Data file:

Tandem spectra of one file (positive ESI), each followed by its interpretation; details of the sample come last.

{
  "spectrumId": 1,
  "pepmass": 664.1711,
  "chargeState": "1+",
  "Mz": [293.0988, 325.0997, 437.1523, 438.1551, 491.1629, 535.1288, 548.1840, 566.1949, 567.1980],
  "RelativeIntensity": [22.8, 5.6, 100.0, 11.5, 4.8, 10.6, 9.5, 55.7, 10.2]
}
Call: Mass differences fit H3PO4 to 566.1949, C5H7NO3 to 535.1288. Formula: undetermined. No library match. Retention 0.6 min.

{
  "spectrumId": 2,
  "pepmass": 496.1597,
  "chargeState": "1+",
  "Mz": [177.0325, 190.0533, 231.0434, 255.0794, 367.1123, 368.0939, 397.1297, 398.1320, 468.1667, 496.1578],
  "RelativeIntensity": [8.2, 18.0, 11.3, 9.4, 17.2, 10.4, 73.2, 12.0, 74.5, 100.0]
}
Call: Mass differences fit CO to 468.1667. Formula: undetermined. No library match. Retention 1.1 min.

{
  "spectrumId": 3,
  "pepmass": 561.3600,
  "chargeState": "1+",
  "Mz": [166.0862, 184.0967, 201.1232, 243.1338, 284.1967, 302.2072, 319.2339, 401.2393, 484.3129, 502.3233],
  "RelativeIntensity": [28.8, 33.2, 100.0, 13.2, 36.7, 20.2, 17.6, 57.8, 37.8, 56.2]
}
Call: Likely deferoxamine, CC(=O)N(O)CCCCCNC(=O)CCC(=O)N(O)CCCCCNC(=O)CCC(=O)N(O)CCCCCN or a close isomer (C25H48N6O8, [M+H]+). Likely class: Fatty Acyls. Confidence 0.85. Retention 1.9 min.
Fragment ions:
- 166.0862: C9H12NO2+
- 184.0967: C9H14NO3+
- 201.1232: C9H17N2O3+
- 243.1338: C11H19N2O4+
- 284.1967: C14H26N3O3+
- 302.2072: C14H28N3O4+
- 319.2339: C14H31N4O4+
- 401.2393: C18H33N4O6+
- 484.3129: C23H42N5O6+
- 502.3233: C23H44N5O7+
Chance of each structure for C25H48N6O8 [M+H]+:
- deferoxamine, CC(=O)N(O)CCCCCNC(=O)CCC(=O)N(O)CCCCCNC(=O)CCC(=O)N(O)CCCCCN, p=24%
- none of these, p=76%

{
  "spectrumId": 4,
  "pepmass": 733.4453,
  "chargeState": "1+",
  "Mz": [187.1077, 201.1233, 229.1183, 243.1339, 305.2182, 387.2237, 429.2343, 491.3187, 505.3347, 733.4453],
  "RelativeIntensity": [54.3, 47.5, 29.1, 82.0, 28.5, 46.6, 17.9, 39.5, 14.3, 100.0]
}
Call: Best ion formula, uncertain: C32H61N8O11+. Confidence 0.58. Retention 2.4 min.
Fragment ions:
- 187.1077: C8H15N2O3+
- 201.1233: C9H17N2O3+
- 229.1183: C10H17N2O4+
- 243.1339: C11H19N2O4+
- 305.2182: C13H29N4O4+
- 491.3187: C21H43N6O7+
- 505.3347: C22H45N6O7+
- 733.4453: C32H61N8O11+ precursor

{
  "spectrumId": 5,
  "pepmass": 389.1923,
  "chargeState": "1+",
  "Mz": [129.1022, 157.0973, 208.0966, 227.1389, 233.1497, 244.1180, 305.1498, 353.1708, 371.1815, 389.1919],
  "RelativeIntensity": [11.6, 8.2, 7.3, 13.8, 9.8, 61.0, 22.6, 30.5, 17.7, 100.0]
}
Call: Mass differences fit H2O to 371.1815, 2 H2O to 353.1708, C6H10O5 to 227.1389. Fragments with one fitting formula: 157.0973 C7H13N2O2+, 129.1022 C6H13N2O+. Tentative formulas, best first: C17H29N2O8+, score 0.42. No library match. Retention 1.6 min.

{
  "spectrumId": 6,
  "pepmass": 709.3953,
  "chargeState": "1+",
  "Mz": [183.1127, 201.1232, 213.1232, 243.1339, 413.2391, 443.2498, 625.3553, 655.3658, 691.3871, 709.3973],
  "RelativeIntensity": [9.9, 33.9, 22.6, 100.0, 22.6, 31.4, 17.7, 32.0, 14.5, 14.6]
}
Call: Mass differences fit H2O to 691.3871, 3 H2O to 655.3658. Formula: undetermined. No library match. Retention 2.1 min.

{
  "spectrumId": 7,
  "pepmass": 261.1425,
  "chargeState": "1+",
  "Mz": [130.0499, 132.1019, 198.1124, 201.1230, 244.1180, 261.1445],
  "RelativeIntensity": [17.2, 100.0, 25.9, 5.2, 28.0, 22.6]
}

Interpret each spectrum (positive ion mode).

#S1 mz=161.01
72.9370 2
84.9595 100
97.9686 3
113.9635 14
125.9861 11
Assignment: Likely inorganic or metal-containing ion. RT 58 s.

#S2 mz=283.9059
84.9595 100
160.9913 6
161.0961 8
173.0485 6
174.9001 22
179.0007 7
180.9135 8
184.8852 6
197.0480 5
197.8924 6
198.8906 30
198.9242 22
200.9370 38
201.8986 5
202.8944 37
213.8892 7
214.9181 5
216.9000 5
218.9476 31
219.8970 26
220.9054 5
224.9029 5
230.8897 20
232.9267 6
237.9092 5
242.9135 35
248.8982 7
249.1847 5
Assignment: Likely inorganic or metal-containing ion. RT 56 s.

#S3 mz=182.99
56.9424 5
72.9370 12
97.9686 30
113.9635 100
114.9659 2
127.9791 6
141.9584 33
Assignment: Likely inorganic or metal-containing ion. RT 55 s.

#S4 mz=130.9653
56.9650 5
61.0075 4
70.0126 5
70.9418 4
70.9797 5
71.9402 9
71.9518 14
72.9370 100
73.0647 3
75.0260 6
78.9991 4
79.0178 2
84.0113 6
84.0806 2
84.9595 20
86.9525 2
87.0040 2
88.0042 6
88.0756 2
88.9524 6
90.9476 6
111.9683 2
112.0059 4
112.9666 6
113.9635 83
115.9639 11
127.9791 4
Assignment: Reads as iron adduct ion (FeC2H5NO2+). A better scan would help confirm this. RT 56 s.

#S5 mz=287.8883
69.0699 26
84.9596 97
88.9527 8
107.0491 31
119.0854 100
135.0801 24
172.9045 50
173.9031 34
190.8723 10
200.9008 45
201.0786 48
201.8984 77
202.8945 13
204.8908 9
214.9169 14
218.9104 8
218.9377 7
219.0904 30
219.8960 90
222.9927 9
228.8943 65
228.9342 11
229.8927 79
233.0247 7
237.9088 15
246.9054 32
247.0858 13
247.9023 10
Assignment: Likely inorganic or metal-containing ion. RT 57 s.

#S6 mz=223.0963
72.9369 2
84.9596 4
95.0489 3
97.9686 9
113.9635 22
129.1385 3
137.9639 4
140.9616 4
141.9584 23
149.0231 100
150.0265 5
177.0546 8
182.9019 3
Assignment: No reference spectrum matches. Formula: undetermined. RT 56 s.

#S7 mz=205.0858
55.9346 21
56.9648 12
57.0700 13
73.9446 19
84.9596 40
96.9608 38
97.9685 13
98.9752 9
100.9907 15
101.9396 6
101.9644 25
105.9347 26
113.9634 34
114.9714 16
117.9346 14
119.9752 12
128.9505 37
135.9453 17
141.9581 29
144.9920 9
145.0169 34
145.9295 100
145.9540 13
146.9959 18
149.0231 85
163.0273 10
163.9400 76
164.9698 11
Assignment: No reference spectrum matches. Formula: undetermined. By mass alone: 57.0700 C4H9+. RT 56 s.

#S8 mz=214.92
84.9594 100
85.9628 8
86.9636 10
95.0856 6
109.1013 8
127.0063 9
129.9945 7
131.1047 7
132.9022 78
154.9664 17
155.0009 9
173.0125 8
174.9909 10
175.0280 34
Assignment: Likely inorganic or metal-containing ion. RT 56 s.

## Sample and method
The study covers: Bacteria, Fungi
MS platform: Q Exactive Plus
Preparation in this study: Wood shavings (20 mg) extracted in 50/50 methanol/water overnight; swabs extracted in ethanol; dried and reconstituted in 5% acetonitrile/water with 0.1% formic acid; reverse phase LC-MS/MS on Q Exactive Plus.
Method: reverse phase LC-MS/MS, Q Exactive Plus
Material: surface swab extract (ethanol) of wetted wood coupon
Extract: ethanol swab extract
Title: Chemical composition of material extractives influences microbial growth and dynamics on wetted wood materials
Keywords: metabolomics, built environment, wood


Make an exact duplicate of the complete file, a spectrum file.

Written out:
Tandem spectra of one file (positive ESI), each followed by its interpretation; details of the sample come last.

{
  "spectrumId": 1,
  "pepmass": 664.1711,
  "chargeState": "1+",
  "Mz": [293.0988, 325.0997, 437.1523, 438.1551, 491.1629, 535.1288, 548.1840, 566.1949, 567.1980],
  "RelativeIntensity": [22.8, 5.6, 100.0, 11.5, 4.8, 10.6, 9.5, 55.7, 10.2]
}
Call: Mass differences fit H3PO4 to 566.1949, C5H7NO3 to 535.1288. Formula: undetermined. No library match. Retention 0.6 min.

{
  "spectrumId": 2,
  "pepmass": 496.1597,
  "chargeState": "1+",
  "Mz": [177.0325, 190.0533, 231.0434, 255.0794, 367.1123, 368.0939, 397.1297, 398.1320, 468.1667, 496.1578],
  "RelativeIntensity": [8.2, 18.0, 11.3, 9.4, 17.2, 10.4, 73.2, 12.0, 74.5, 100.0]
}
Call: Mass differences fit CO to 468.1667. Formula: undetermined. No library match. Retention 1.1 min.

{
  "spectrumId": 3,
  "pepmass": 561.3600,
  "chargeState": "1+",
  "Mz": [166.0862, 184.0967, 201.1232, 243.1338, 284.1967, 302.2072, 319.2339, 401.2393, 484.3129, 502.3233],
  "RelativeIntensity": [28.8, 33.2, 100.0, 13.2, 36.7, 20.2, 17.6, 57.8, 37.8, 56.2]
}
Call: Likely deferoxamine, CC(=O)N(O)CCCCCNC(=O)CCC(=O)N(O)CCCCCNC(=O)CCC(=O)N(O)CCCCCN or a close isomer (C25H48N6O8, [M+H]+). Likely class: Fatty Acyls. Confidence 0.85. Retention 1.9 min.
Fragment ions:
- 166.0862: C9H12NO2+
- 184.0967: C9H14NO3+
- 201.1232: C9H17N2O3+
- 243.1338: C11H19N2O4+
- 284.1967: C14H26N3O3+
- 302.2072: C14H28N3O4+
- 319.2339: C14H31N4O4+
- 401.2393: C18H33N4O6+
- 484.3129: C23H42N5O6+
- 502.3233: C23H44N5O7+
Chance of each structure for C25H48N6O8 [M+H]+:
- deferoxamine, CC(=O)N(O)CCCCCNC(=O)CCC(=O)N(O)CCCCCNC(=O)CCC(=O)N(O)CCCCCN, p=24%
- none of these, p=76%

{
  "spectrumId": 4,
  "pepmass": 733.4453,
  "chargeState": "1+",
  "Mz": [187.1077, 201.1233, 229.1183, 243.1339, 305.2182, 387.2237, 429.2343, 491.3187, 505.3347, 733.4453],
  "RelativeIntensity": [54.3, 47.5, 29.1, 82.0, 28.5, 46.6, 17.9, 39.5, 14.3, 100.0]
}
Call: Best ion formula, uncertain: C32H61N8O11+. Confidence 0.58. Retention 2.4 min.
Fragment ions:
- 187.1077: C8H15N2O3+
- 201.1233: C9H17N2O3+
- 229.1183: C10H17N2O4+
- 243.1339: C11H19N2O4+
- 305.2182: C13H29N4O4+
- 491.3187: C21H43N6O7+
- 505.3347: C22H45N6O7+
- 733.4453: C32H61N8O11+ precursor

{
  "spectrumId": 5,
  "pepmass": 389.1923,
  "chargeState": "1+",
  "Mz": [129.1022, 157.0973, 208.0966, 227.1389, 233.1497, 244.1180, 305.1498, 353.1708, 371.1815, 389.1919],
  "RelativeIntensity": [11.6, 8.2, 7.3, 13.8, 9.8, 61.0, 22.6, 30.5, 17.7, 100.0]
}
Call: Mass differences fit H2O to 371.1815, 2 H2O to 353.1708, C6H10O5 to 227.1389. Fragments with one fitting formula: 157.0973 C7H13N2O2+, 129.1022 C6H13N2O+. Tentative formulas, best first: C17H29N2O8+, score 0.42. No library match. Retention 1.6 min.

{
  "spectrumId": 6,
  "pepmass": 709.3953,
  "chargeState": "1+",
  "Mz": [183.1127, 201.1232, 213.1232, 243.1339, 413.2391, 443.2498, 625.3553, 655.3658, 691.3871, 709.3973],
  "RelativeIntensity": [9.9, 33.9, 22.6, 100.0, 22.6, 31.4, 17.7, 32.0, 14.5, 14.6]
}
Call: Mass differences fit H2O to 691.3871, 3 H2O to 655.3658. Formula: undetermined. No library match. Retention 2.1 min.

{
  "spectrumId": 7,
  "pepmass": 261.1425,
  "chargeState": "1+",
  "Mz": [130.0499, 132.1019, 198.1124, 201.1230, 244.1180, 261.1445],
  "RelativeIntensity": [17.2, 100.0, 25.9, 5.2, 28.0, 22.6]
}

Interpret each spectrum (positive ion mode).

#S1 mz=161.01
72.9370 2
84.9595 100
97.9686 3
113.9635 14
125.9861 11
Assignment: Likely inorganic or metal-containing ion. RT 58 s.

#S2 mz=283.9059
84.9595 100
160.9913 6
161.0961 8
173.0485 6
174.9001 22
179.0007 7
180.9135 8
184.8852 6
197.0480 5
197.8924 6
198.8906 30
198.9242 22
200.9370 38
201.8986 5
202.8944 37
213.8892 7
214.9181 5
216.9000 5
218.9476 31
219.8970 26
220.9054 5
224.9029 5
230.8897 20
232.9267 6
237.9092 5
242.9135 35
248.8982 7
249.1847 5
Assignment: Likely inorganic or metal-containing ion. RT 56 s.

#S3 mz=182.99
56.9424 5
72.9370 12
97.9686 30
113.9635 100
114.9659 2
127.9791 6
141.9584 33
Assignment: Likely inorganic or metal-containing ion. RT 55 s.

#S4 mz=130.9653
56.9650 5
61.0075 4
70.0126 5
70.9418 4
70.9797 5
71.9402 9
71.9518 14
72.9370 100
73.0647 3
75.0260 6
78.9991 4
79.0178 2
84.0113 6
84.0806 2
84.9595 20
86.9525 2
87.0040 2
88.0042 6
88.0756 2
88.9524 6
90.9476 6
111.9683 2
112.0059 4
112.9666 6
113.9635 83
115.9639 11
127.9791 4
Assignment: Reads as iron adduct ion (FeC2H5NO2+). A better scan would help confirm this. RT 56 s.

#S5 mz=287.8883
69.0699 26
84.9596 97
88.9527 8
107.0491 31
119.0854 100
135.0801 24
172.9045 50
173.9031 34
190.8723 10
200.9008 45
201.0786 48
201.8984 77
202.8945 13
204.8908 9
214.9169 14
218.9104 8
218.9377 7
219.0904 30
219.8960 90
222.9927 9
228.8943 65
228.9342 11
229.8927 79
233.0247 7
237.9088 15
246.9054 32
247.0858 13
247.9023 10
Assignment: Likely inorganic or metal-containing ion. RT 57 s.

#S6 mz=223.0963
72.9369 2
84.9596 4
95.0489 3
97.9686 9
113.9635 22
129.1385 3
137.9639 4
140.9616 4
141.9584 23
149.0231 100
150.0265 5
177.0546 8
182.9019 3
Assignment: No reference spectrum matches. Formula: undetermined. RT 56 s.

#S7 mz=205.0858
55.9346 21
56.9648 12
57.0700 13
73.9446 19
84.9596 40
96.9608 38
97.9685 13
98.9752 9
100.9907 15
101.9396 6
101.9644 25
105.9347 26
113.9634 34
114.9714 16
117.9346 14
119.9752 12
128.9505 37
135.9453 17
141.9581 29
144.9920 9
145.0169 34
145.9295 100
145.9540 13
146.9959 18
149.0231 85
163.0273 10
163.9400 76
164.9698 11
Assignment: No reference spectrum matches. Formula: undetermined. By mass alone: 57.0700 C4H9+. RT 56 s.

#S8 mz=214.92
84.9594 100
85.9628 8
86.9636 10
95.0856 6
109.1013 8
127.0063 9
129.9945 7
131.1047 7
132.9022 78
154.9664 17
155.0009 9
173.0125 8
174.9909 10
175.0280 34
Assignment: Likely inorganic or metal-containing ion. RT 56 s.

## Sample and method
The study covers: Bacteria, Fungi
MS platform: Q Exactive Plus
Preparation in this study: Wood shavings (20 mg) extracted in 50/50 methanol/water overnight; swabs extracted in ethanol; dried and reconstituted in 5% acetonitrile/water with 0.1% formic acid; reverse phase LC-MS/MS on Q Exactive Plus.
Method: reverse phase LC-MS/MS, Q Exactive Plus
Material: surface swab extract (ethanol) of wetted wood coupon
Extract: ethanol swab extract
Title: Chemical composition of material extractives influences microbial growth and dynamics on wetted wood materials
Keywords: metabolomics, built environment, wood